Our C.P.A. says that one is not obligated to pay the maximum possible tax, and it seems that there is some grey area and leeway as to how an unmarried couple with yours-mine-and-ours finances handles taxes on investment returns. I hope he is right. We have always tried to do the proper and fair thing, but the fact that the government does not recognize gay couples makes it almost impossible in come cases. Brokerages and banks report income on joint accounts under a single SS number: ex nominee again, but what split: 50/50, percentage of income, or whatever results in the least taxes? Are you obligated to remain consistent with your allocations?

If we had it to do all over again, I would keep our finances completely separate to eliminate potential income tax problems, but we have had completely intermingled finances (joint accounts for everything except IRAs and 401(k)s) for 20 years and I credit that for the fact that we have never had any disagreement over money or finances. Everything just goes into one pot and that's that.

Sorry to be so long winded on a topic that probably does not interest most of the folks here.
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Old 09-15-2009, 10:54 AM   #9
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I am a single lady who is the sole owner of my house. My fiance (dh2b) lives here and we cost share on everything.

Technically, while we are unmarried, if "something happens to me", dh2b would have zero right to reside here and my relatives could displace him legally.
So.....I have a revocable living trust which, upon my death, would create a family trust, under which dh2b is guaranteed lifetime living rights in my house, under certain well thought out conditions regarding our relationship at TOD and certain potential actions of parties from his past life. My estate would cover basic household bills while he resides here. He does not inherit, so no tax implications or gold-digger issues for him.
If he vacates the house or passes, the house then goes to other named beneficiaries (charity).

Nolo has an excellent book entitled "Living Together - a Guide for Unmarried Couples", ISBN -13: 978-1-4133-0423-7. Mine is dated 2006. Call 800-728-3555 to get the most recent version or see your local library.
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Old 09-15-2009, 11:00 AM   #10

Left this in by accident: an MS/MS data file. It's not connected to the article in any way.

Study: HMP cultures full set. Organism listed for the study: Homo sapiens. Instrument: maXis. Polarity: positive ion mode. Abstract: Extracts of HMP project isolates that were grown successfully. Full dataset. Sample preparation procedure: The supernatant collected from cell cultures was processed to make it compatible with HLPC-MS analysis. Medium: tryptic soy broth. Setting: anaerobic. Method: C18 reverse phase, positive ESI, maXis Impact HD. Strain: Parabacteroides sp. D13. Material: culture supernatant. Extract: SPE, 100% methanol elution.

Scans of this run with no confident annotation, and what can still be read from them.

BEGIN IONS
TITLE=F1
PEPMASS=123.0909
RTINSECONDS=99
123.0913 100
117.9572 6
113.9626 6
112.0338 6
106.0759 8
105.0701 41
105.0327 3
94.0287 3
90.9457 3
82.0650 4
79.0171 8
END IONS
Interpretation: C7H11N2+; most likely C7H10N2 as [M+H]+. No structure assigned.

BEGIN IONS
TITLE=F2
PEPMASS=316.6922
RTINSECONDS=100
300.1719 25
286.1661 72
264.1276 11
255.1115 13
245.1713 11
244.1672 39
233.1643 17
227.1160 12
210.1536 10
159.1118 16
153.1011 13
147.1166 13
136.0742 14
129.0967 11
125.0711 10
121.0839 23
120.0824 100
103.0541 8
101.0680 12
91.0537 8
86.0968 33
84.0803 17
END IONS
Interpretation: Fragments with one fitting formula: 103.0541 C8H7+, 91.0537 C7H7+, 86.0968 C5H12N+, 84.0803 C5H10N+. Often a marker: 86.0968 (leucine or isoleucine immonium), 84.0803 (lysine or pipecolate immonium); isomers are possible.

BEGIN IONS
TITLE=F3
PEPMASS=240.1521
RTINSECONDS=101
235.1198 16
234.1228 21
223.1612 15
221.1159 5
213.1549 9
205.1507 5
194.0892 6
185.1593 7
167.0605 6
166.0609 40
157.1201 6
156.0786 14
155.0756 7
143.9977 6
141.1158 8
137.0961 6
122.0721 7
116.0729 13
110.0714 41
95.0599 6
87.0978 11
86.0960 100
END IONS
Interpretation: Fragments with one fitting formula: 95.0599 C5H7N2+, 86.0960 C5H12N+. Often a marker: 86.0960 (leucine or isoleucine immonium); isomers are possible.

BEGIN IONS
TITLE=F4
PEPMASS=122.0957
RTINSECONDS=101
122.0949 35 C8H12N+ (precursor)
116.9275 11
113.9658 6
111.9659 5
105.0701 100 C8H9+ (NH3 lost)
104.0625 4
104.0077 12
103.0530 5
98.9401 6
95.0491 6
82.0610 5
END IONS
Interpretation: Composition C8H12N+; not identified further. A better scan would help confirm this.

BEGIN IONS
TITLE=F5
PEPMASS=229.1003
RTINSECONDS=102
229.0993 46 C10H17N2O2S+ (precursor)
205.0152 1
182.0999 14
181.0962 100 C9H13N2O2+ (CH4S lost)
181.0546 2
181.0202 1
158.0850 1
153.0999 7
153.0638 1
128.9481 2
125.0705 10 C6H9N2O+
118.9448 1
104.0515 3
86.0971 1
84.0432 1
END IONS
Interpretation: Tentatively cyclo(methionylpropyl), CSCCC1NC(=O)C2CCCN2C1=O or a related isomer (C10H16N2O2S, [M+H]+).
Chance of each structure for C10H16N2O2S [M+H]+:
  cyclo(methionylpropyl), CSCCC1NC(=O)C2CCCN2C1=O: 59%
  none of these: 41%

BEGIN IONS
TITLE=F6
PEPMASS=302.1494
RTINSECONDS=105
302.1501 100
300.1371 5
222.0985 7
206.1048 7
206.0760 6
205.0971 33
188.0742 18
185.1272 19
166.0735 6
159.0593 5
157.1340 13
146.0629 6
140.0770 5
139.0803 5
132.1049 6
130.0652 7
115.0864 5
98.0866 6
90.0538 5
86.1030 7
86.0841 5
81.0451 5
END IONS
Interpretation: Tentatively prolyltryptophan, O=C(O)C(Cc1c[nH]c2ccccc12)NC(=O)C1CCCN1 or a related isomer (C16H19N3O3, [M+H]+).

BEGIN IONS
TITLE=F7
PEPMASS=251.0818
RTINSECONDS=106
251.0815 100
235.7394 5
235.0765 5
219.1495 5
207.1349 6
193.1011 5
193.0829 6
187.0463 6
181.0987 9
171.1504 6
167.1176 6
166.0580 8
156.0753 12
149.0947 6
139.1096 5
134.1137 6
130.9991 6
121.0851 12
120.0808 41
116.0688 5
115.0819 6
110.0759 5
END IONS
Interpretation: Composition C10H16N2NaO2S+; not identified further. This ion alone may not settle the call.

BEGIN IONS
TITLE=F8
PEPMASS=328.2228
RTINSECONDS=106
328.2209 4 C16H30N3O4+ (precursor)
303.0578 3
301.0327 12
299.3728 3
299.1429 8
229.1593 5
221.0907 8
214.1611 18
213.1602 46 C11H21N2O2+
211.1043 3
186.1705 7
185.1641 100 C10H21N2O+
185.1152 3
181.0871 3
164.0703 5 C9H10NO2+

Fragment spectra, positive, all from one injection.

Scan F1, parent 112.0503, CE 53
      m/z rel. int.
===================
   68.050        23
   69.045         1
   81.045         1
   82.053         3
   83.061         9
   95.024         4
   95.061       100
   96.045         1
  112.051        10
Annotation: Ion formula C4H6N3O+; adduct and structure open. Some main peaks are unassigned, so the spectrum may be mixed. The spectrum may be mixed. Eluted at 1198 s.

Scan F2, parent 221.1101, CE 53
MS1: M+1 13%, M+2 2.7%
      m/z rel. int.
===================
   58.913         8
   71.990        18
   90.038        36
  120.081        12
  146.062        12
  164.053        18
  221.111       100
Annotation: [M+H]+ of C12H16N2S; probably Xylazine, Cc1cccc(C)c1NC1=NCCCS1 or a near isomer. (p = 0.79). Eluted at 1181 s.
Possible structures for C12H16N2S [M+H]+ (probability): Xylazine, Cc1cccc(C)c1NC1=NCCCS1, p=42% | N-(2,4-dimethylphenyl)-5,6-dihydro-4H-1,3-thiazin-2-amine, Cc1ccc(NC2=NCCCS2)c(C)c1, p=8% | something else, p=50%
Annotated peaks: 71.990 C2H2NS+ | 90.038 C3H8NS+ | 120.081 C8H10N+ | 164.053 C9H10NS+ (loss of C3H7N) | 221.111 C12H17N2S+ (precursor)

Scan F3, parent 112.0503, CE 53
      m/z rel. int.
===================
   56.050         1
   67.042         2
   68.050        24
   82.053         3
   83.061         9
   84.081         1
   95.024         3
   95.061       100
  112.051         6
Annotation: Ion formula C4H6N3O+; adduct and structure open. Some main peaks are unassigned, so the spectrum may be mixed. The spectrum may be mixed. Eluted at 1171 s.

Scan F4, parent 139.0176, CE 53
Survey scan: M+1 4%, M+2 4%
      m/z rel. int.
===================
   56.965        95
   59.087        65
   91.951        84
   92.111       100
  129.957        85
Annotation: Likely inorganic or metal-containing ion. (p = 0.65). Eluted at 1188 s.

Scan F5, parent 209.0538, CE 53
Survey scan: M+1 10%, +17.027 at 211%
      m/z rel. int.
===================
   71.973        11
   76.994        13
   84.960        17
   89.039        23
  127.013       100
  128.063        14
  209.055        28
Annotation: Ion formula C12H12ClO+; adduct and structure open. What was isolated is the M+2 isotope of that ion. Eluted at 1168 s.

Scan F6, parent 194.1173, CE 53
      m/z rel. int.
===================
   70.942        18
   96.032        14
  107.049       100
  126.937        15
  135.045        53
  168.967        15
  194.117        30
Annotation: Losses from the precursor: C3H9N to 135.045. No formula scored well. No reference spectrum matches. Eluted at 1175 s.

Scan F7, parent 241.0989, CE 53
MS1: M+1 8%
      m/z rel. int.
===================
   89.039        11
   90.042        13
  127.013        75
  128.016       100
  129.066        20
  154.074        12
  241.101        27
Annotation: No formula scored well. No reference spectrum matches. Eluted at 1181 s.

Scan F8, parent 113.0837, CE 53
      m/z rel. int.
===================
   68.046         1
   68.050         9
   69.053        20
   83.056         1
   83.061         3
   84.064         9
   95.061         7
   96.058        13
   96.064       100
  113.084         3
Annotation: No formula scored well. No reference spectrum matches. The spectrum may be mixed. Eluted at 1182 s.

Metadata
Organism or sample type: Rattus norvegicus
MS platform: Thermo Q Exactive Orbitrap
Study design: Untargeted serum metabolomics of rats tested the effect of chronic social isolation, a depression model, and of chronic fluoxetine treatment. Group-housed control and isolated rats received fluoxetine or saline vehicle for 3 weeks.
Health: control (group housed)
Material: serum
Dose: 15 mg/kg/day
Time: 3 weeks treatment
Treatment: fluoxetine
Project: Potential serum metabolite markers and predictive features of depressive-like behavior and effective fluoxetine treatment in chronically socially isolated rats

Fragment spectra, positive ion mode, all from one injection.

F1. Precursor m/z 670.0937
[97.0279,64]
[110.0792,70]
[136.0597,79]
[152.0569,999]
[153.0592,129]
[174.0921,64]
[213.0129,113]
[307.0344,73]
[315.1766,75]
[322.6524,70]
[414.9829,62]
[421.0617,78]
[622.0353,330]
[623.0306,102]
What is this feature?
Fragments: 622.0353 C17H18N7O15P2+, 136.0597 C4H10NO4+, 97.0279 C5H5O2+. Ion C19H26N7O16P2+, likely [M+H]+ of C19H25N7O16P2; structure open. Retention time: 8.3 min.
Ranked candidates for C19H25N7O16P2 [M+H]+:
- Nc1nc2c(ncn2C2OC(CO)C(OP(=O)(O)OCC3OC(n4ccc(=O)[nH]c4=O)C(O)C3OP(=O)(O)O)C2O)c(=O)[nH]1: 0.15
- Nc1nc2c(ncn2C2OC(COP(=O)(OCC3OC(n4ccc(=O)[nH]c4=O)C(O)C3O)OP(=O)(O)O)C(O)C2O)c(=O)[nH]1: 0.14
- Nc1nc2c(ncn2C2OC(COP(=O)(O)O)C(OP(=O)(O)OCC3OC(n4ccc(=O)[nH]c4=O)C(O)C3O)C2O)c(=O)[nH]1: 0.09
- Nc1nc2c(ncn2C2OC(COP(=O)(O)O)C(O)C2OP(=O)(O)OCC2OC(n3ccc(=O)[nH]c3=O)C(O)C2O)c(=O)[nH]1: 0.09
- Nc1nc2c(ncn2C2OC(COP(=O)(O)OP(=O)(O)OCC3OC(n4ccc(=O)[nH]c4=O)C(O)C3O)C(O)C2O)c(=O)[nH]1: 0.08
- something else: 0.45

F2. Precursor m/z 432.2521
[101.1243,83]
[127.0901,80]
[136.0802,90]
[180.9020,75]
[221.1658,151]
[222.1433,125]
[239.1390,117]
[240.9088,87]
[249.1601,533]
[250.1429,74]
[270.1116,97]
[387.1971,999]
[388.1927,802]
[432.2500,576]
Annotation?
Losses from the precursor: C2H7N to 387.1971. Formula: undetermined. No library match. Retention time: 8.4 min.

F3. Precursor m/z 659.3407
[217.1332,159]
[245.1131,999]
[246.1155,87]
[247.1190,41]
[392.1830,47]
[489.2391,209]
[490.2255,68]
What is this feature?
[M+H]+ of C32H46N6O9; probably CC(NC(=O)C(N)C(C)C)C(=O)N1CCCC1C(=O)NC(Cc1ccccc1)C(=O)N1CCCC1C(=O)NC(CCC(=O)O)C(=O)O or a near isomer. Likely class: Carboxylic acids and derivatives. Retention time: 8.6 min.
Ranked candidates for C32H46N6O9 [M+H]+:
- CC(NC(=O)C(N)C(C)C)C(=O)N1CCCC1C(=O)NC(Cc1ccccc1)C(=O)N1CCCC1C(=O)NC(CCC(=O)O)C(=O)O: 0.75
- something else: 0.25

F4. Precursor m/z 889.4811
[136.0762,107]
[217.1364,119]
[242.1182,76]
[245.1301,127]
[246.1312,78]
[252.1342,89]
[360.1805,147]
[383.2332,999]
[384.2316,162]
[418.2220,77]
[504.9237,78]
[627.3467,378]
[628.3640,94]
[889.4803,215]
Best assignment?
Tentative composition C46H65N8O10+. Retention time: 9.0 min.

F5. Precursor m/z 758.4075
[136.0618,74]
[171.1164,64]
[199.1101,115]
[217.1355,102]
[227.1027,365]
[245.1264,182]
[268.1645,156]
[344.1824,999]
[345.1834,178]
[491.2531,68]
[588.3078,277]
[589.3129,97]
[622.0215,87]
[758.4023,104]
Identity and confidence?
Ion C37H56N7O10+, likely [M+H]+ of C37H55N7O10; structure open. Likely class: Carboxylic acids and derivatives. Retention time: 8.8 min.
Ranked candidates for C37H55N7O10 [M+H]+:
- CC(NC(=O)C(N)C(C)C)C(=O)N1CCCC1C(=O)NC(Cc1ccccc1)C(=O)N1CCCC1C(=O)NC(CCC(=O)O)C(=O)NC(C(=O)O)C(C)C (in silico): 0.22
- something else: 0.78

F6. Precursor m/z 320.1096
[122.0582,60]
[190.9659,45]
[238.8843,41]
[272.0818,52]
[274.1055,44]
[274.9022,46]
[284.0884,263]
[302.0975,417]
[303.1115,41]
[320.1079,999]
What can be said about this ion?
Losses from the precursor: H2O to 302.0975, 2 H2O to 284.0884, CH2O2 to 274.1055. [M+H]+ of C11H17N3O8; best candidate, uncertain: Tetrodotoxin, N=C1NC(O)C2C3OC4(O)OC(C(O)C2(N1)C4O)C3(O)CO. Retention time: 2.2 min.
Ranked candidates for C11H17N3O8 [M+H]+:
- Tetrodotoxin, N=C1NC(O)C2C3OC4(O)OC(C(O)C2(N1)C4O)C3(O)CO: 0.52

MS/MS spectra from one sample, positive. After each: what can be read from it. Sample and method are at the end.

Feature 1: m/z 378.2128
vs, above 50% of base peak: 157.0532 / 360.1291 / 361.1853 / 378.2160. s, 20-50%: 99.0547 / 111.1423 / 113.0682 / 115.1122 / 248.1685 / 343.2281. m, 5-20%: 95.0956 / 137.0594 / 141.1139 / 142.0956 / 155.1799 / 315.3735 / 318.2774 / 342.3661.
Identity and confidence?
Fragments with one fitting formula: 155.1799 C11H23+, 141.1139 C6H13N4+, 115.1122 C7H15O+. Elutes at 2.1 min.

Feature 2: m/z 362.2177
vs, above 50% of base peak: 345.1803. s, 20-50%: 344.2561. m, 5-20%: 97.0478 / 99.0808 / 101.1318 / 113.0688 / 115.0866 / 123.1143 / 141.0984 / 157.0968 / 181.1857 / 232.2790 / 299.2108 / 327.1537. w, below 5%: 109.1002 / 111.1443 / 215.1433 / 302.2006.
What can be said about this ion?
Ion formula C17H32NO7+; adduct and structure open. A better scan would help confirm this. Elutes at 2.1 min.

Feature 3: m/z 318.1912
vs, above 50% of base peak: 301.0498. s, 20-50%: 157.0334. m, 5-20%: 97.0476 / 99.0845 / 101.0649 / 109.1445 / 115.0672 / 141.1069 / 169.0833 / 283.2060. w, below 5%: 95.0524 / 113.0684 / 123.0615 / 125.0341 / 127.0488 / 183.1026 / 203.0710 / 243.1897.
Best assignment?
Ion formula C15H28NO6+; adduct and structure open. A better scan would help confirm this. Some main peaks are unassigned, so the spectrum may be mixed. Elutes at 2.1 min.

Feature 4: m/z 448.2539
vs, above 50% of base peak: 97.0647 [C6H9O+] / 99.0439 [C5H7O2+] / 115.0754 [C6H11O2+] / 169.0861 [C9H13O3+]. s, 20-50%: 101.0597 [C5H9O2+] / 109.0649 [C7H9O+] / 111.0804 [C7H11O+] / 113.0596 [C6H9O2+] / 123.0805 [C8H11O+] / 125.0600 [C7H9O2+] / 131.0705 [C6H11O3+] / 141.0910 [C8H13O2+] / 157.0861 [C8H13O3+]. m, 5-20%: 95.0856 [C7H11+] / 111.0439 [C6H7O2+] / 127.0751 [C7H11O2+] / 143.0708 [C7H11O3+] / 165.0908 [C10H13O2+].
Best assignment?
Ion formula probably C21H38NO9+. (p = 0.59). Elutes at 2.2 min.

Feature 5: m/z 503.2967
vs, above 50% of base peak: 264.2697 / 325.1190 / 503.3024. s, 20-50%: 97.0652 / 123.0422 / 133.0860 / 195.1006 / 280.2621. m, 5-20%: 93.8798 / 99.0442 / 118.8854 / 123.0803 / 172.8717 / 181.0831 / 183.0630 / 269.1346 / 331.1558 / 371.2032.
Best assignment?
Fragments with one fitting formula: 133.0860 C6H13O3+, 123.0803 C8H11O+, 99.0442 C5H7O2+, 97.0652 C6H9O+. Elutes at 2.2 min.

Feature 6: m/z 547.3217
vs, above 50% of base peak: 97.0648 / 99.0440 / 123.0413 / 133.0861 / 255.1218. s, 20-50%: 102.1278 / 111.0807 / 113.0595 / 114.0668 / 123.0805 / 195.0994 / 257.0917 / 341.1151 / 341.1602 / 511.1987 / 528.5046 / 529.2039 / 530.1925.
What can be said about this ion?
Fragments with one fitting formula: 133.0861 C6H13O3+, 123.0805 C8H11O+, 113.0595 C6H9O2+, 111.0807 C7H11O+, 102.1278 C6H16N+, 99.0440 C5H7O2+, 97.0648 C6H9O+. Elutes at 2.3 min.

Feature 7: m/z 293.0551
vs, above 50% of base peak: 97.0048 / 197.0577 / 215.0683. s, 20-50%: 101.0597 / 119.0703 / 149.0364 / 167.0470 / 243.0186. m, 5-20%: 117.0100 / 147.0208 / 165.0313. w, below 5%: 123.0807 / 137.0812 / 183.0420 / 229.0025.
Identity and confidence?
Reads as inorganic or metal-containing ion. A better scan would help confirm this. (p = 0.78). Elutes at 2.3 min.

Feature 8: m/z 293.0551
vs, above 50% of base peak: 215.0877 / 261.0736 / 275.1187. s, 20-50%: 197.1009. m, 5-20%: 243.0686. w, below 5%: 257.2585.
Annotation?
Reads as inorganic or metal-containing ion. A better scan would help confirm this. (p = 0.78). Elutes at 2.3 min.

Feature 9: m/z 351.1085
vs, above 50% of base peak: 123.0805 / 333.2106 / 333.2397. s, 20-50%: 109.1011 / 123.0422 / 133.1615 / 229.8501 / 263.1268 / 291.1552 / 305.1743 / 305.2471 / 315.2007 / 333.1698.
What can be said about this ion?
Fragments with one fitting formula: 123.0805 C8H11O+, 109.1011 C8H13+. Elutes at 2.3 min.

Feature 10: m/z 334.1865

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Great points freebird. An attorney once advised us to put everything into a trust with both of us as trustees. Apparently that makes everything better in case of death. It was expensive and sounded like a lot of trouble, so we didn't do it, but that is probably the safest way to go.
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Old 09-15-2009, 11:00 AM   #11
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Independently Poor and Freebird both gave excellent advice. It is very important that your estate planning be done with an attorney who understands the inherent estate problems you face.
I agree that you need to address the title, but be very sure you've also named each other durable health care proxy with your state's form and recorded your wills on videotape if there is any expectation that a family member may contest. Sad stories out there, as I'm sure you know.

I would be very wary of the gift tax problems that Ind Poor referenced.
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Old 09-15-2009, 11:07 AM   #12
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PA does not recoginize same sex marriages. No kids involved.

Opps... put foot in mouth...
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Old 09-15-2009, 11:12 AM   #13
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Great points freebird. An attorney once advised us to put everything into a trust with both of us as trustees. Apparently that makes everything better in case of death. It was expensive and sounded like a lot of trouble, so we didn't do it, but that is probably the safest way to go.
I am the sole Trustee while I'm still respirating.
My total cost for the revocable trust, transferring the house into it, and all associated documents (estate plan, pour over will, HCP, final arrangements instructions, successor trustee and trust protector, greedy relative blocking clauses , etc) was $3000 in 2007. It is highly customized to my life situation. I was 49 when it was written.
It was expensive, but I never have to mess with it again, even if dh2b voluntarily exits my life. Divide that cost over 20-30 years
(do I hear 40 years?) when it actually might kick in, and I have a bargain.
Peace of mind and taking care of dh2b, to me, has no price tag.
We plan to marry in 2013, and the trust is written so it applies whether we are married or not. The beauty of a trust is you can write in strict conditions, not the case with only a will. [I am quoting my estate attorney a lot here.]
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Old 09-15-2009, 11:20 AM   #14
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A trust that comprises everything including investment accounts might also simplify (or at least clarify) the income tax problem, but I don't know. It might also make it worse.